When the partial discharge (PD) signal level is significantly higher than the noise level prevailing at the test site, the internal trigger and the signal averaging routine of the digital storage oscilloscope (DSO) can be used successfully to capture and enhance the PD waveforms. However, when the PD signals are weaker than the noise, the internal trigger may not operate reliably.
As indicated previously, the ambient noise in residential neighborhoods is dominated by AM broadcast signals and, therefore, is the strongest in the 550-1650 kHz band. A Fourier analysis of a typical PD signal indicates that this signal has a substantial amount of its power in the frequency range below 500 kHz as well as in the frequency range above 1,650 kHz. As a result, it has been found that the apparatus can discriminate between the PD signal and this noise component by use of a band pass filter with a pass band of 10-450 kHz, and an adjustable gain of 5-20. A significant portion of the PD signal power can be passed through the filter to the DSO while the unwanted AM broadcast frequency components as well as the 60 Hz high voltage signal (and its harmonics) are substantially attenuated. In this way, the DSO is triggered only by actual PD signals and not by noise. Once triggered, the DSO records data relevant to the entire unattenuated amplified signal including the portion which provided the triggering signal.
Turning first to FIG. 1, this illustrates a typical inground cable cross section. The cable C comprises a central stranded conductor .[.SC.]. surrounded by a thin concentric layer of semi-conducting material known as a conductor shield CS, and an insulating material IN such as oil impregnated paper, polyethylene, or other polymers. The insulation IN is covered by a second concentric semi-conducting layer, termed an insulation shield IS, over which a metal conductor is applied in the form of a thin tape, helically wound concentric cylindrical wires, or flat straps identified by the reference CN. FIG. 1 also diagrammatically illustrates an incipient fault F in the cable insulation IN.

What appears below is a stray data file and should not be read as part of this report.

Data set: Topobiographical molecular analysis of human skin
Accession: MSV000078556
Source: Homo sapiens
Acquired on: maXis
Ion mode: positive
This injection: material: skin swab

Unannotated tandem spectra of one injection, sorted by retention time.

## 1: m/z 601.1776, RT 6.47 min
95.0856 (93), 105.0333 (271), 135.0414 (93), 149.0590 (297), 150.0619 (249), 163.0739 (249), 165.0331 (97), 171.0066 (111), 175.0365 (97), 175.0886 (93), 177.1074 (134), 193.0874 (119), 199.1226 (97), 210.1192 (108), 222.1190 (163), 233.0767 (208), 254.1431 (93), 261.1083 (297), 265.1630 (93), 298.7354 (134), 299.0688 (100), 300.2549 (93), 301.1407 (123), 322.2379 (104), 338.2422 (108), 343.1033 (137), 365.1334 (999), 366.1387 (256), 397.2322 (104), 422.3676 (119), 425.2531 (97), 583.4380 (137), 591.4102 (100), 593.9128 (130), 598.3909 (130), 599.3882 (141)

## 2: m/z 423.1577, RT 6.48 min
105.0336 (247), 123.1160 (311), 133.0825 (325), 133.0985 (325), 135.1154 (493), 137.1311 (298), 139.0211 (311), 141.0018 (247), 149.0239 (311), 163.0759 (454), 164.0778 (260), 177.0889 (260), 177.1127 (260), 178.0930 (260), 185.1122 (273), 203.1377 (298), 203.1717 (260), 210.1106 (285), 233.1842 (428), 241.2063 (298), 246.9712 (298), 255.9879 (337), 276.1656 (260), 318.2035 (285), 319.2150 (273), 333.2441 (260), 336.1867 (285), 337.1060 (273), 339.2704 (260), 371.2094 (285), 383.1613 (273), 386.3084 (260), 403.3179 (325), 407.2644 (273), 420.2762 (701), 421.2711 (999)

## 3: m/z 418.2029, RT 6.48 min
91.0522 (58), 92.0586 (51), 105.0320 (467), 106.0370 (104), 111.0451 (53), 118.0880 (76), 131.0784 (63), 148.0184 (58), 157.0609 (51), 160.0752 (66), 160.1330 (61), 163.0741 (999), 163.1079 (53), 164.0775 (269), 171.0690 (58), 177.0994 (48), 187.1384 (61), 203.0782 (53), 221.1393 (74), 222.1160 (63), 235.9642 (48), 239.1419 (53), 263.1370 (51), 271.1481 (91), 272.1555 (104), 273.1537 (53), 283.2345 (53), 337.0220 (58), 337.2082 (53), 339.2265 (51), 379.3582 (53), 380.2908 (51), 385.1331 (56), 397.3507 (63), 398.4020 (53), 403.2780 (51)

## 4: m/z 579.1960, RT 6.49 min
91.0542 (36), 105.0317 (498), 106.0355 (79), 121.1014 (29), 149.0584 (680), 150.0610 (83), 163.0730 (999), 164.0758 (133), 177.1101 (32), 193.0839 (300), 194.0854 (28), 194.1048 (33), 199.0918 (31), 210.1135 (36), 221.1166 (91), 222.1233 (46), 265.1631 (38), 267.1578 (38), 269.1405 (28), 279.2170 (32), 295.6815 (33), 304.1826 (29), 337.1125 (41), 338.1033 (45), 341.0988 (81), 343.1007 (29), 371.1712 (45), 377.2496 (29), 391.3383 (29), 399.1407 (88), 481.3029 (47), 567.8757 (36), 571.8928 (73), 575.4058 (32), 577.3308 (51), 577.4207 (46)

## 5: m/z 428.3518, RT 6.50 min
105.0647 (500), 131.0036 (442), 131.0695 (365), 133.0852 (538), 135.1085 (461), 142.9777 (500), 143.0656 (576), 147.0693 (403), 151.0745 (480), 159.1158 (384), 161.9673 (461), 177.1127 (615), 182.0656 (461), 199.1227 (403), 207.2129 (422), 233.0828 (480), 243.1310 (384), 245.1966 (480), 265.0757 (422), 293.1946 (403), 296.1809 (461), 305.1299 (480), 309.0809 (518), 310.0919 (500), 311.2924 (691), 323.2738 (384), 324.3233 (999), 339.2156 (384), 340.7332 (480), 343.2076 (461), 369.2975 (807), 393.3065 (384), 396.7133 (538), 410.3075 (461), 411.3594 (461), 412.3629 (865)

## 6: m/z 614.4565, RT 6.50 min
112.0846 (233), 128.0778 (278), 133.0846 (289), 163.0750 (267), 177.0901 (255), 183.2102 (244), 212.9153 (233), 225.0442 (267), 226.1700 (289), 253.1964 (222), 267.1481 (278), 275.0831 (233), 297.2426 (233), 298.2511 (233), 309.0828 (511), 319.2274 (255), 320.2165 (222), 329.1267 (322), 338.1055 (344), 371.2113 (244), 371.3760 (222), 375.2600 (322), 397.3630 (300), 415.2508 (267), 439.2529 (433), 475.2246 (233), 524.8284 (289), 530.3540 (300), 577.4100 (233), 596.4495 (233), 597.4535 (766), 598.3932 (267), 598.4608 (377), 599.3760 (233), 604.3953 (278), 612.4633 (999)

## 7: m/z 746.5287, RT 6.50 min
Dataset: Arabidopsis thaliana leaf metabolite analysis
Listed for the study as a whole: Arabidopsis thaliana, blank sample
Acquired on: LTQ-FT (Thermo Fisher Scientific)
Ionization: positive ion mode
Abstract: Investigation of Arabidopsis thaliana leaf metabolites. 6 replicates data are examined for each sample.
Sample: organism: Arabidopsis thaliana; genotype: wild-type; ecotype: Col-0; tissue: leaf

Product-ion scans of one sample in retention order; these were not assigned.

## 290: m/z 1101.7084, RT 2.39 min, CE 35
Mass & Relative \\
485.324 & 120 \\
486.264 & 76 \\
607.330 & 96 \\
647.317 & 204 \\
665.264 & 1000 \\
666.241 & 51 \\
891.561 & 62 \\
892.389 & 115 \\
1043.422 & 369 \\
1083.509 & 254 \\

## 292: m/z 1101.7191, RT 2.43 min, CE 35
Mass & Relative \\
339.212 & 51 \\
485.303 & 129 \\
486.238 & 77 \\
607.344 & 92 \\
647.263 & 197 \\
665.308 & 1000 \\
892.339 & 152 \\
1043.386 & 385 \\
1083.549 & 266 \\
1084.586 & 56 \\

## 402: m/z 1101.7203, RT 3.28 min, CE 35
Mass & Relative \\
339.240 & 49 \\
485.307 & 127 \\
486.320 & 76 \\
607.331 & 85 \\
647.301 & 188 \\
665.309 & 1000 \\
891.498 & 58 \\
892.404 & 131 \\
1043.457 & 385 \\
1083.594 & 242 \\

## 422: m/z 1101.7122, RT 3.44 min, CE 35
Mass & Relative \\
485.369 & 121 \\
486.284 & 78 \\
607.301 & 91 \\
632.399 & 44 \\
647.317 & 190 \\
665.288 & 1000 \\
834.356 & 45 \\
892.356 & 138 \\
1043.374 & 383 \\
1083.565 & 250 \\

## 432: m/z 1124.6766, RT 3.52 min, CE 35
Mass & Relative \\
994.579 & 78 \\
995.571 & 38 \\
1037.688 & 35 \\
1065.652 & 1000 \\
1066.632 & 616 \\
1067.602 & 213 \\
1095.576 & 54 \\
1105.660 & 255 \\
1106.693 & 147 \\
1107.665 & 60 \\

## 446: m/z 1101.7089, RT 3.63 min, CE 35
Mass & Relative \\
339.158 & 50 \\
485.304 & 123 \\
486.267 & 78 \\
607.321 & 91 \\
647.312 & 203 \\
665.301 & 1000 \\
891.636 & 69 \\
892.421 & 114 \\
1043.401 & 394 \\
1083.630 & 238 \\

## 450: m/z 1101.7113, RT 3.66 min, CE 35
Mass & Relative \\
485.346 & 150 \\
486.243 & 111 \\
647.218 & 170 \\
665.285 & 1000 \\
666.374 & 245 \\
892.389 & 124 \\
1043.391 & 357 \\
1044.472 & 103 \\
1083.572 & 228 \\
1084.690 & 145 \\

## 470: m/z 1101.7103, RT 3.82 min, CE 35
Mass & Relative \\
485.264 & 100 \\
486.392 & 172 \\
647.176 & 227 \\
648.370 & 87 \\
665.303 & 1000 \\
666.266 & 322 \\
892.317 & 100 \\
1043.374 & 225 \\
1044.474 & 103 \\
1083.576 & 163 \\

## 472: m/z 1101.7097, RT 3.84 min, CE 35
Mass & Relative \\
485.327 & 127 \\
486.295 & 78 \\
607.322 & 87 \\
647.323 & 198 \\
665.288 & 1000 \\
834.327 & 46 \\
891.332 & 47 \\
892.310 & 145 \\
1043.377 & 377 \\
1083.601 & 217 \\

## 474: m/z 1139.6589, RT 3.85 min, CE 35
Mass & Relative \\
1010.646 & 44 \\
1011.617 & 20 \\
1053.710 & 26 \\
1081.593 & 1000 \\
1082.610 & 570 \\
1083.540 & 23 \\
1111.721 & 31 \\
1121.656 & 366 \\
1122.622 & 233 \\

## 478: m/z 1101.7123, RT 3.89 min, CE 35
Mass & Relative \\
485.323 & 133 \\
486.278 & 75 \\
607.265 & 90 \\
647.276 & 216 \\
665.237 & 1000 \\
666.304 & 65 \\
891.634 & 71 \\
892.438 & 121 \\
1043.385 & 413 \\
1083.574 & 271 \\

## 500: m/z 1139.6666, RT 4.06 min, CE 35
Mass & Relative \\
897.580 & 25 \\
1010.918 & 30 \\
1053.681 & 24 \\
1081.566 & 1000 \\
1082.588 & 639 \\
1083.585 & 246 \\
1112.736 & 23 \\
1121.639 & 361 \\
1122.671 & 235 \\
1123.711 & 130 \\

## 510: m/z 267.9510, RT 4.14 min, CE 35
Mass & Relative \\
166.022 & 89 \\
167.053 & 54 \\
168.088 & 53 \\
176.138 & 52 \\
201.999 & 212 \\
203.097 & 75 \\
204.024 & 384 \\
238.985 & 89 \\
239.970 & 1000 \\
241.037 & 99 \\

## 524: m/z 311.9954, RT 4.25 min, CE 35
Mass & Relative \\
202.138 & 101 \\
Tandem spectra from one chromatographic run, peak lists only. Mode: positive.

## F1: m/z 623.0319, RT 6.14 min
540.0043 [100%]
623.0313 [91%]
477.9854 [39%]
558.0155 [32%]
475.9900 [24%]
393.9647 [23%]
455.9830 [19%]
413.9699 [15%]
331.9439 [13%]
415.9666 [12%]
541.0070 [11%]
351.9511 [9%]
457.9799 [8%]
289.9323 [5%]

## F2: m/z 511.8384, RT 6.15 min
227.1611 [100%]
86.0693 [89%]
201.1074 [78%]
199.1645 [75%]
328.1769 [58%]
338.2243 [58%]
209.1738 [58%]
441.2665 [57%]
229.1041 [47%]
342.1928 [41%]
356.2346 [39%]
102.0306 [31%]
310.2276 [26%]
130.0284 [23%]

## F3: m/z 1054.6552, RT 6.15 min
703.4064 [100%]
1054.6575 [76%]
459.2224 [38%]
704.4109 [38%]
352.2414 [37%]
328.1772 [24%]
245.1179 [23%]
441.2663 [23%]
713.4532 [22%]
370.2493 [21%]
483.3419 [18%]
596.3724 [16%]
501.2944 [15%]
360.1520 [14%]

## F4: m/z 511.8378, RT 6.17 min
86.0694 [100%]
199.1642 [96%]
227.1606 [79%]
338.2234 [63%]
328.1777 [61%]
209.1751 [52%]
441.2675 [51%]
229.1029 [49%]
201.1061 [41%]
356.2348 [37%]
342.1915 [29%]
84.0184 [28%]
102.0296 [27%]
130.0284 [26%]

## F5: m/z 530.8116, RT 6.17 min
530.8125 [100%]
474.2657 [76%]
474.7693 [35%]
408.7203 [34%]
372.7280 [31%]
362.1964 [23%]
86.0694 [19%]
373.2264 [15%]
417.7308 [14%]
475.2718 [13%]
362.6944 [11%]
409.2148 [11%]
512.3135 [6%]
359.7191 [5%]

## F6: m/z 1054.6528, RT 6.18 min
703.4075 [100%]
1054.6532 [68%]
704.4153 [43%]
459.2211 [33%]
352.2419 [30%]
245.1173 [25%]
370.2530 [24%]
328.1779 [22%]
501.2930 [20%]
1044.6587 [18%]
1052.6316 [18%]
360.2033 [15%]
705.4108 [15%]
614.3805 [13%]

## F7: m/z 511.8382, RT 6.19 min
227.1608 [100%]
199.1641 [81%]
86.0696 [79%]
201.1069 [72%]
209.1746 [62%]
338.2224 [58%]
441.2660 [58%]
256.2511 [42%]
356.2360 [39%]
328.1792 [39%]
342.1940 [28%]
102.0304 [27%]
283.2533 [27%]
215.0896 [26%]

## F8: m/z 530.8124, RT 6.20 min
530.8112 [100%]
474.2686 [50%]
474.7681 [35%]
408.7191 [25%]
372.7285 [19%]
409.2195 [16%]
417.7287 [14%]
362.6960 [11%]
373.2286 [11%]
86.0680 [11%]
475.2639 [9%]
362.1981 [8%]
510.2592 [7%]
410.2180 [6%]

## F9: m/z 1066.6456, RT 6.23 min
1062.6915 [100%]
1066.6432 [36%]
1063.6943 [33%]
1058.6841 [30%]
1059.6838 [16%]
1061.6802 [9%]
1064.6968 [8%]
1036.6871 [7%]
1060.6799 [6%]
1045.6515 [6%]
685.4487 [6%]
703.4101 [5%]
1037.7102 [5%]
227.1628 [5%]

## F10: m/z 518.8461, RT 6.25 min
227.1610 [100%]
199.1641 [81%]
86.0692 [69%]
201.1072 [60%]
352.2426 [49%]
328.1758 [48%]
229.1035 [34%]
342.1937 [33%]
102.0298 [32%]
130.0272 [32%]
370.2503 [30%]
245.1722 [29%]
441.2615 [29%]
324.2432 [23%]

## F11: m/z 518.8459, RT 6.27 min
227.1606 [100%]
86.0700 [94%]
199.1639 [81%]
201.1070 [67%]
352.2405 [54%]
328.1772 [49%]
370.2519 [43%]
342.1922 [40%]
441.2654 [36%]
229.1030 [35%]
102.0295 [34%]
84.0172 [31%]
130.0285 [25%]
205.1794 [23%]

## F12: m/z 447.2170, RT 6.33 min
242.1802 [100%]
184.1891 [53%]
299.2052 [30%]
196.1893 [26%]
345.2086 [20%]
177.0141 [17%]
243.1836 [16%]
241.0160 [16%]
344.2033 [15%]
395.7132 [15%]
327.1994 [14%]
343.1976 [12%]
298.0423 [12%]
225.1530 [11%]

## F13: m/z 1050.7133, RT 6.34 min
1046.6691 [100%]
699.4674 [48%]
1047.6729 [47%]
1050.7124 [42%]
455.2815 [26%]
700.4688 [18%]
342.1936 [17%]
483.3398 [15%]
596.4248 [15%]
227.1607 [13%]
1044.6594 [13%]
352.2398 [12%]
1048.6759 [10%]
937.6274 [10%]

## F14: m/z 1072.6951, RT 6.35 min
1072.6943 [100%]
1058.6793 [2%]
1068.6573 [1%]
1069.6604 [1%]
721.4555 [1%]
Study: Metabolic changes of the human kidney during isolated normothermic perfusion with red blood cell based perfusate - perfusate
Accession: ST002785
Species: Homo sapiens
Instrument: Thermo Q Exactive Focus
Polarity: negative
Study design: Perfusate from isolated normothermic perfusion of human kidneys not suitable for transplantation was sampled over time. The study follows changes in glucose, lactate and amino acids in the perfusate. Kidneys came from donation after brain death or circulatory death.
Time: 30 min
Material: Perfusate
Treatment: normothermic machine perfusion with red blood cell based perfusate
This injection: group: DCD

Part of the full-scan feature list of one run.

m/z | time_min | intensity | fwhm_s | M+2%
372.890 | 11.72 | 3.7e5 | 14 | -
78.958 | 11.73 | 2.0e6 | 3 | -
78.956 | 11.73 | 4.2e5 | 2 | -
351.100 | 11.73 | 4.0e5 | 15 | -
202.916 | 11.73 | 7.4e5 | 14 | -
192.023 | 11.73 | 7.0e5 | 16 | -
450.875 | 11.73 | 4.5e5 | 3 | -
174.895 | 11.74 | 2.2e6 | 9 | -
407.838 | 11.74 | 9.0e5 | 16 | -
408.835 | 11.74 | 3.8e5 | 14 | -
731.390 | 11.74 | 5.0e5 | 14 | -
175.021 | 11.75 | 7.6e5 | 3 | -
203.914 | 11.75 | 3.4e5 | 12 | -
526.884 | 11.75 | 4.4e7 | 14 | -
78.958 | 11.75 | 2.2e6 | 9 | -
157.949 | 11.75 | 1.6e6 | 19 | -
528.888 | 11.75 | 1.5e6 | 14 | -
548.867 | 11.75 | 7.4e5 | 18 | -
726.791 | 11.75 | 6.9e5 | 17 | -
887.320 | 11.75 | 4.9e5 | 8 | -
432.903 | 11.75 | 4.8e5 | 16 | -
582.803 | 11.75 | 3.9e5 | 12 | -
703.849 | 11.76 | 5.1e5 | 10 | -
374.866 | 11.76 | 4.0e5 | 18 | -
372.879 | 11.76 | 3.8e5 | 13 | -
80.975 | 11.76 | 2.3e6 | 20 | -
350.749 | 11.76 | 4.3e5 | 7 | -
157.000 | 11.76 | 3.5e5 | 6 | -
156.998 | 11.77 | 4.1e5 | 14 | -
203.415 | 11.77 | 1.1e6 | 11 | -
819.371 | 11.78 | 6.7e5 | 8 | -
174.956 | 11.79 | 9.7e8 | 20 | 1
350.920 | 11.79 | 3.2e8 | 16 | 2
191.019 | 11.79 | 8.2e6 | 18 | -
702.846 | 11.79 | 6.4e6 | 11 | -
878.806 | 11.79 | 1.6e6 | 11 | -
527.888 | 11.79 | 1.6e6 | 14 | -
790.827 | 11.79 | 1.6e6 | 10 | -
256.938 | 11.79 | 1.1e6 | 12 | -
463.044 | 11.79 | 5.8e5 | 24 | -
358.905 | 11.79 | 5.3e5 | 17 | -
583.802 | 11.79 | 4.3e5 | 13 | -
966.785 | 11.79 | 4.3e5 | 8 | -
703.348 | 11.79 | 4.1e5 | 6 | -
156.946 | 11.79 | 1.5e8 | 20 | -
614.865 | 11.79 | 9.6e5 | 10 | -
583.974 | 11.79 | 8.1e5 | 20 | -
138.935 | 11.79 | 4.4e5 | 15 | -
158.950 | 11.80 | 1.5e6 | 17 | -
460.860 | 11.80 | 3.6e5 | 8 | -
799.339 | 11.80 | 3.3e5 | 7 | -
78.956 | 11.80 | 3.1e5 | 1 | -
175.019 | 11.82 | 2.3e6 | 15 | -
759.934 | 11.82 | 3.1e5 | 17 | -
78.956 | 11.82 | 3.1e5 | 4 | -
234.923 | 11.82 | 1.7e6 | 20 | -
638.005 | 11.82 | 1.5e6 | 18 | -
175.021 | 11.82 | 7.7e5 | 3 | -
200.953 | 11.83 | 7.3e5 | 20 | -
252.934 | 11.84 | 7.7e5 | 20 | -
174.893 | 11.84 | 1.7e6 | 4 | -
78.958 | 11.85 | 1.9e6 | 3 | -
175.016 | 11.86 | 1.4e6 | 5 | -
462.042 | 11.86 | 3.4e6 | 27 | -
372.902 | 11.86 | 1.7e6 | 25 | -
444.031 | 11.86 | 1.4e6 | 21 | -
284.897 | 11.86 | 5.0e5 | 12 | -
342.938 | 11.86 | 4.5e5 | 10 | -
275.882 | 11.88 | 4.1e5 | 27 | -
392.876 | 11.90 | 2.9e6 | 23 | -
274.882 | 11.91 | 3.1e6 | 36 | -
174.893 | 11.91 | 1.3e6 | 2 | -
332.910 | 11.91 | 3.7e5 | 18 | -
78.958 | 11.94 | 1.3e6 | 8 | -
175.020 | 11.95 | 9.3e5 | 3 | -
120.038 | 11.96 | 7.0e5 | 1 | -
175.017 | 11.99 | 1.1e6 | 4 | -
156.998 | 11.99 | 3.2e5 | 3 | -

Turning next to FIG. 2, therein schematically illustrated is apparatus for operation in accordance with the present invention applied to a representation of a cable C having ends A and B. Assuming there is an incipient fault or defect in the cable denoted by the reference character F and a partial discharge occurs. This will produce a pulse with frequencies exceeding 5000 kHz which will travel in two directions, and it must be considered as a plurality of pulses which are designated as PDD and PDR. Pulse PDD will also be reflected to end B and then reflected as a pulse PDDR back toward end A. The time difference in the receipt of these three pulses at end A is utilized to calculate the location of the fault, as will hereinafter be explained.
As excitation voltage is applied to end A of cable C from a parallel resonant transformer 10. The voltage applied to the end A of cable C is termed "excitation voltage". When end B is open, the excitation voltage will be normally at or below the level of the normal line voltage to avoid harming the cable insulation. However, if desired, a higher voltage may be employed. It is not necessary to open end B if it is suitably terminated to reflect high frequency pulses, and the excitation voltage is normal line voltage. A transformer presents a high impedance and will reflect partial discharge signals. Preferably, a low pass filter 12 is inserted in primary side of transformer 10 to reduce power line spikes such as may be generated by silicon controlled rectifiers.